I thought I had given up on that kind of testosterone-driven crime thriller featuring a drug-addled antihero and a thin plot. This was my go-to in the 90s until my tastes evolved. But Repo Shark, which I culled from a list of unusual crime novels from the indisposable crimereads.com, proved me wrong. And it’s yet another reminder that good writing can paper over a multitude of sins.
The plot is straightforward: guy goes to Hawaii to repossess a motorcycle, things aren’t what they seem, hijinks ensue. But Goodfellow writes it with such sharp prose that doesn’t attempt to condescend the reader, or wink at them with an “Ain’t it cool?” look. His character is a loser. He’s interacting with losers. They do loser stuff. That’s what this book is all about and its biggest strength is never trying to be more than that.
Goodfellow also portrays Hawaii, a place I’ve never been to, as a seedy underbelly of imperial greed and cultural genocide. A lot of plot and dialogue is devoted to the plight of the natives on the islands and how the Afrikaner lead character is suspicious no matter what by virtue of his white skin. It gave poignancy to a story that’s not necessarily looking for some.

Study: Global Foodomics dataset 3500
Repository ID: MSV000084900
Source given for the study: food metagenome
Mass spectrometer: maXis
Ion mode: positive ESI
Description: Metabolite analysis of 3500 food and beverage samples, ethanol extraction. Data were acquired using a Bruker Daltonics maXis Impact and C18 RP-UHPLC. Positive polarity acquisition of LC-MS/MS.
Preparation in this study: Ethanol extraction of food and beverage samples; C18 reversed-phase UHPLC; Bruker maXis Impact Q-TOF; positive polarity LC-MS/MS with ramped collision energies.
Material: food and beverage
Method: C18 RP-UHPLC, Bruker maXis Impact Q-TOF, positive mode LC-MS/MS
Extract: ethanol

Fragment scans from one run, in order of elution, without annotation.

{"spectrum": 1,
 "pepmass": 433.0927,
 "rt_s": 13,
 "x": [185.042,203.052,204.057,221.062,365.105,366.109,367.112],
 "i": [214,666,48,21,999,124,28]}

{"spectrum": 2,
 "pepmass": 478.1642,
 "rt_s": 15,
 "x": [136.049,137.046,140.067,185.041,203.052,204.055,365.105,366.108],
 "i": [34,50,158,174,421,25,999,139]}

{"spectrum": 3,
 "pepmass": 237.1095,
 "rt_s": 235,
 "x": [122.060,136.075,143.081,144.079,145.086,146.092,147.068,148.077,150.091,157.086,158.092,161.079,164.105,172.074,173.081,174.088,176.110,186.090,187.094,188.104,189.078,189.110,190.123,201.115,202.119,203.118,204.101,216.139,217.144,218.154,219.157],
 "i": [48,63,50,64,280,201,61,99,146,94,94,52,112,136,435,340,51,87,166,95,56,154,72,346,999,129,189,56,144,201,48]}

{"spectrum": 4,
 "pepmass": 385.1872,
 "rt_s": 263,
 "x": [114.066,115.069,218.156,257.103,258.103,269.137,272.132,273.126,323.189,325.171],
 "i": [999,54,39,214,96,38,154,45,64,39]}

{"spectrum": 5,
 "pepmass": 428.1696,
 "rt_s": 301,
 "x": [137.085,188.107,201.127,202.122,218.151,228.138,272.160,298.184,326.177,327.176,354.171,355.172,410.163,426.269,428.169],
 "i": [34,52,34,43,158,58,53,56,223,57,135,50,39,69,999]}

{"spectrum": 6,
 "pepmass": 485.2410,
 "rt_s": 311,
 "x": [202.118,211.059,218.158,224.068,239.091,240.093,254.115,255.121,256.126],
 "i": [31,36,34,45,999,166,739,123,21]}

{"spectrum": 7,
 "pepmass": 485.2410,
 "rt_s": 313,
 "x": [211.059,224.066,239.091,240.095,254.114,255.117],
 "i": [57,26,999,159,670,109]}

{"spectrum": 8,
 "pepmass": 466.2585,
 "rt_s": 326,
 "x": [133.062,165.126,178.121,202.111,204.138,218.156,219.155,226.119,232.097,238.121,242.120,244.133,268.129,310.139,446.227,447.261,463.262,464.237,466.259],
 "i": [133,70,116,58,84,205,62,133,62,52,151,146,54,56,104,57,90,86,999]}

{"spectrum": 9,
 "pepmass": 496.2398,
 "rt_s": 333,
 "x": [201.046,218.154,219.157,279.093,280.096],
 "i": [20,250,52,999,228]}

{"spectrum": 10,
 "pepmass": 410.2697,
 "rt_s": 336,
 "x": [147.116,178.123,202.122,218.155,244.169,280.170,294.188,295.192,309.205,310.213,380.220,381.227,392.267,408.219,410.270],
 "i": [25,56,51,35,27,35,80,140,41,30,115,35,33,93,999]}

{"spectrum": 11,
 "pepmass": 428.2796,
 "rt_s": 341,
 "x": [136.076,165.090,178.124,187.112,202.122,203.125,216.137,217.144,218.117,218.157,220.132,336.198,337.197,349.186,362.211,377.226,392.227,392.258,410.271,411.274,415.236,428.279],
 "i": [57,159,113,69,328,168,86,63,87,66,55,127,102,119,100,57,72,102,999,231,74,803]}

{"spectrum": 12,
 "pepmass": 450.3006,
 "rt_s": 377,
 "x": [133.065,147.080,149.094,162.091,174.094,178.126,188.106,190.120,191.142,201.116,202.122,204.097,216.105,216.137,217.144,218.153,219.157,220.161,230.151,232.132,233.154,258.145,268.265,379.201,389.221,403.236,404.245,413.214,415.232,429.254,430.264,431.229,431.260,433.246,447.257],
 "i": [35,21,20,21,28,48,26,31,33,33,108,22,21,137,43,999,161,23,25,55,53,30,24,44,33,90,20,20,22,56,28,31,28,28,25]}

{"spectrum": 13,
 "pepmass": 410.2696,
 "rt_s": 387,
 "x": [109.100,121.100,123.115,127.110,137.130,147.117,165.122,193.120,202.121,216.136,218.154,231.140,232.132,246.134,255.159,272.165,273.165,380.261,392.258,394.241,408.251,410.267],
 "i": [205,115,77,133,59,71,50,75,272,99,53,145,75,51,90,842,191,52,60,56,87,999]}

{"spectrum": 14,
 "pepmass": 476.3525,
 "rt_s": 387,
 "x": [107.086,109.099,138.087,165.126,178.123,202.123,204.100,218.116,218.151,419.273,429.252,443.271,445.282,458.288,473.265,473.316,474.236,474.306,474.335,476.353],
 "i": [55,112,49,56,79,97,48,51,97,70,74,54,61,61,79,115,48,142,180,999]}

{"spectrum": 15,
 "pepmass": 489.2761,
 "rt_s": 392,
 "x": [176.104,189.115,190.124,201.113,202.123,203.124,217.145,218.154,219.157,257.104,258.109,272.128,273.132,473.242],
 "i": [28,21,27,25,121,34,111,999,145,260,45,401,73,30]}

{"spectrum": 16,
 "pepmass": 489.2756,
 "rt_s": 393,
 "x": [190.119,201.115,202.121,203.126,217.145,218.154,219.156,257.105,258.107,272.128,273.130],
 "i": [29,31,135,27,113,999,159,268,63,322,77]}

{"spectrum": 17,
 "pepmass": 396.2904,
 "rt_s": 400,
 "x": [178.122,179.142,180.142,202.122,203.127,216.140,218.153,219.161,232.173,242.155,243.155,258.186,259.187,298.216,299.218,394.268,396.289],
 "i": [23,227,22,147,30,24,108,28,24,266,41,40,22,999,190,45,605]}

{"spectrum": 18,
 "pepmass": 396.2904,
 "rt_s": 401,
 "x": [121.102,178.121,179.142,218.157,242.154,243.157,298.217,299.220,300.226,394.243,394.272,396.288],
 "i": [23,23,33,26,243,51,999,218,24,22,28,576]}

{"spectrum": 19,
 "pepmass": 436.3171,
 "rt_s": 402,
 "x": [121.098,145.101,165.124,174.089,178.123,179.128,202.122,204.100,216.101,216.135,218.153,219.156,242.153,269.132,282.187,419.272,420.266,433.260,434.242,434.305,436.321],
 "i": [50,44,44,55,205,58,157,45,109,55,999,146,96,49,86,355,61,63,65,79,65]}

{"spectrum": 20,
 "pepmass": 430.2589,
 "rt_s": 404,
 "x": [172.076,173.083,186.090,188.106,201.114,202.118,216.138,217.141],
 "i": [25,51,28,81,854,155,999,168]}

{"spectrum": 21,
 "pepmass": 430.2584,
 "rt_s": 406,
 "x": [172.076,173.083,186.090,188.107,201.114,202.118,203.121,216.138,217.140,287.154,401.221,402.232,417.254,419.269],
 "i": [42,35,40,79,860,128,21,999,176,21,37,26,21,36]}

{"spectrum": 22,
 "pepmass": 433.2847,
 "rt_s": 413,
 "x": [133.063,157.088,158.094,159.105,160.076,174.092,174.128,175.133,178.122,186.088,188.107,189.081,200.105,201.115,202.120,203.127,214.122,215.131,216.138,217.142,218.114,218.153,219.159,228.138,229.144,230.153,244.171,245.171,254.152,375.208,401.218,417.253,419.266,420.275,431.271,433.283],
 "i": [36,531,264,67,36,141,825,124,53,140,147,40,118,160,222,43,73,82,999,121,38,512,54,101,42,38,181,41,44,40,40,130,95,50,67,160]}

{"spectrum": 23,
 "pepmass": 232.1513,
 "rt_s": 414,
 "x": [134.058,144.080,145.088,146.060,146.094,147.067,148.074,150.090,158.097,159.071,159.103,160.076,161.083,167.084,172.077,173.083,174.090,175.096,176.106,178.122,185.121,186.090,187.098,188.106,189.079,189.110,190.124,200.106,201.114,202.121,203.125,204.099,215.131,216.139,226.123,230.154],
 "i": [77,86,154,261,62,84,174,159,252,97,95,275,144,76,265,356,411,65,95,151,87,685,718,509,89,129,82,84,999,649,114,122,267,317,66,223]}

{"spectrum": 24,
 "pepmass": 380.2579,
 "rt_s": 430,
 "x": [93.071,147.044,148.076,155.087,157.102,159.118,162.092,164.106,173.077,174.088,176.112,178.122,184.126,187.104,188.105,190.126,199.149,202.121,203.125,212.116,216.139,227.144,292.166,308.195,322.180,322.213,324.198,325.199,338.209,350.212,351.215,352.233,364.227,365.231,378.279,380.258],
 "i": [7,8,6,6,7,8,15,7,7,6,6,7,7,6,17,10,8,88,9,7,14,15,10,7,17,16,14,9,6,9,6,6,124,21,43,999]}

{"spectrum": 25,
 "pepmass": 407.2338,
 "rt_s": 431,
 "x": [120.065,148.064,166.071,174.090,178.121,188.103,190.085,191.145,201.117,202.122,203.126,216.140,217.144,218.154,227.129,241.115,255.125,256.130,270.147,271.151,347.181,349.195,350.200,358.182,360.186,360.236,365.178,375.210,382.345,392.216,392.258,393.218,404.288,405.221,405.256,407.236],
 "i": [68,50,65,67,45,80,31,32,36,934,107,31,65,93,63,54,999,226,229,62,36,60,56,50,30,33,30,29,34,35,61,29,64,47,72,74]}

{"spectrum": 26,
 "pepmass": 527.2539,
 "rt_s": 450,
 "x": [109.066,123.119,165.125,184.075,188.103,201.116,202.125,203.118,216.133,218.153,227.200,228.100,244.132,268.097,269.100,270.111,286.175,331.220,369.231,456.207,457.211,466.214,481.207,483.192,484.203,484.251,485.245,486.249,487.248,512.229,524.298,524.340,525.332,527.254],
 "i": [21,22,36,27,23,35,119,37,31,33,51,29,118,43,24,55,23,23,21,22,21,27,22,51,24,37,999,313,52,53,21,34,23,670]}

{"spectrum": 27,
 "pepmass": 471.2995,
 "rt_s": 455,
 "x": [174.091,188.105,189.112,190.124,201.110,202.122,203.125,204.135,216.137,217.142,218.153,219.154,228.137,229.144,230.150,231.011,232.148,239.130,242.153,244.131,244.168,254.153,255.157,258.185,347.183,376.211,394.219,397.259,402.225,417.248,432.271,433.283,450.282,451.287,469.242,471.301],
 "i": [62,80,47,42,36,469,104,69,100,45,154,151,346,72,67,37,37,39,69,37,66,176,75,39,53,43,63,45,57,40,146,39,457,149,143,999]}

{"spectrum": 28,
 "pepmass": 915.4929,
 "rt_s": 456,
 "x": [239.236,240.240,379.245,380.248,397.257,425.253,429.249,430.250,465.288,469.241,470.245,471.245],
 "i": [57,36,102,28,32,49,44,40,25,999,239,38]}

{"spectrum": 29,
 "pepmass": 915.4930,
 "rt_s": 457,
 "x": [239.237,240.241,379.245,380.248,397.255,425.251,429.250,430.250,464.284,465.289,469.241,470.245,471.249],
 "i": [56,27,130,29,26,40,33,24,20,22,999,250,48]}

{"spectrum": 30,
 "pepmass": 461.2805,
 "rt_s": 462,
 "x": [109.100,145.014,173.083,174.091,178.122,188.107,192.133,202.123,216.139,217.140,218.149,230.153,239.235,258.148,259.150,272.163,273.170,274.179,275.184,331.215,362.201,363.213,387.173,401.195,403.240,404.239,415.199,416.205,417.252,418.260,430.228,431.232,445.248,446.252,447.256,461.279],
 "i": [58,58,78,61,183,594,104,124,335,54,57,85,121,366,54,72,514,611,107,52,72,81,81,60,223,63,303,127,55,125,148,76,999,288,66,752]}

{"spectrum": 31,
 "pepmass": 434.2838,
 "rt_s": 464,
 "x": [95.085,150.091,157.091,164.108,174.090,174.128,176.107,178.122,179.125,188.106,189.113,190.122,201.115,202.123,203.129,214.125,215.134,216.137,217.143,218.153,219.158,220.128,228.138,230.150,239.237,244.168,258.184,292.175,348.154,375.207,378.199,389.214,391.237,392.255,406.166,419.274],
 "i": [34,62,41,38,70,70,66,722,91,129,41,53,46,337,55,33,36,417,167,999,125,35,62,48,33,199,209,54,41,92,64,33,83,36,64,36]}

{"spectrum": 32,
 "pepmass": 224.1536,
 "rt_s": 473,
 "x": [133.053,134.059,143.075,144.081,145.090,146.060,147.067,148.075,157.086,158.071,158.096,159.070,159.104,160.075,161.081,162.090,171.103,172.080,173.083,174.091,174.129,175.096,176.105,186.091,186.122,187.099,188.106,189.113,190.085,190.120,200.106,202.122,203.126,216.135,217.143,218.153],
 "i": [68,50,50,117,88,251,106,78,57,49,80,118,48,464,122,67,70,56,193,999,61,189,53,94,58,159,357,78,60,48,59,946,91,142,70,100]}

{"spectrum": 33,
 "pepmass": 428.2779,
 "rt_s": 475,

And it helped to assist swallowing the hardest part of the story: the lead is an avowed racist and homophobe. Some lines I haven’t seen in a book in years (“Does this make me gay?”) popped up. I stopped halfway through to do a quick search of the author because even though I was enjoying it, I didn’t want to give my attention and support to some alt-right tool. Fortunately, from what I gleaned from Goodfellow’s interviews and works, he seems like a decent fellow who’s keen on how institutional racism affects folks. You wouldn’t know it reading this though so be forewarned. Your mileage may vary.
But if you can stomach those issues, it’s a good book that’s worth your time. I’m definitely going to check out more of Goodfellow’s work.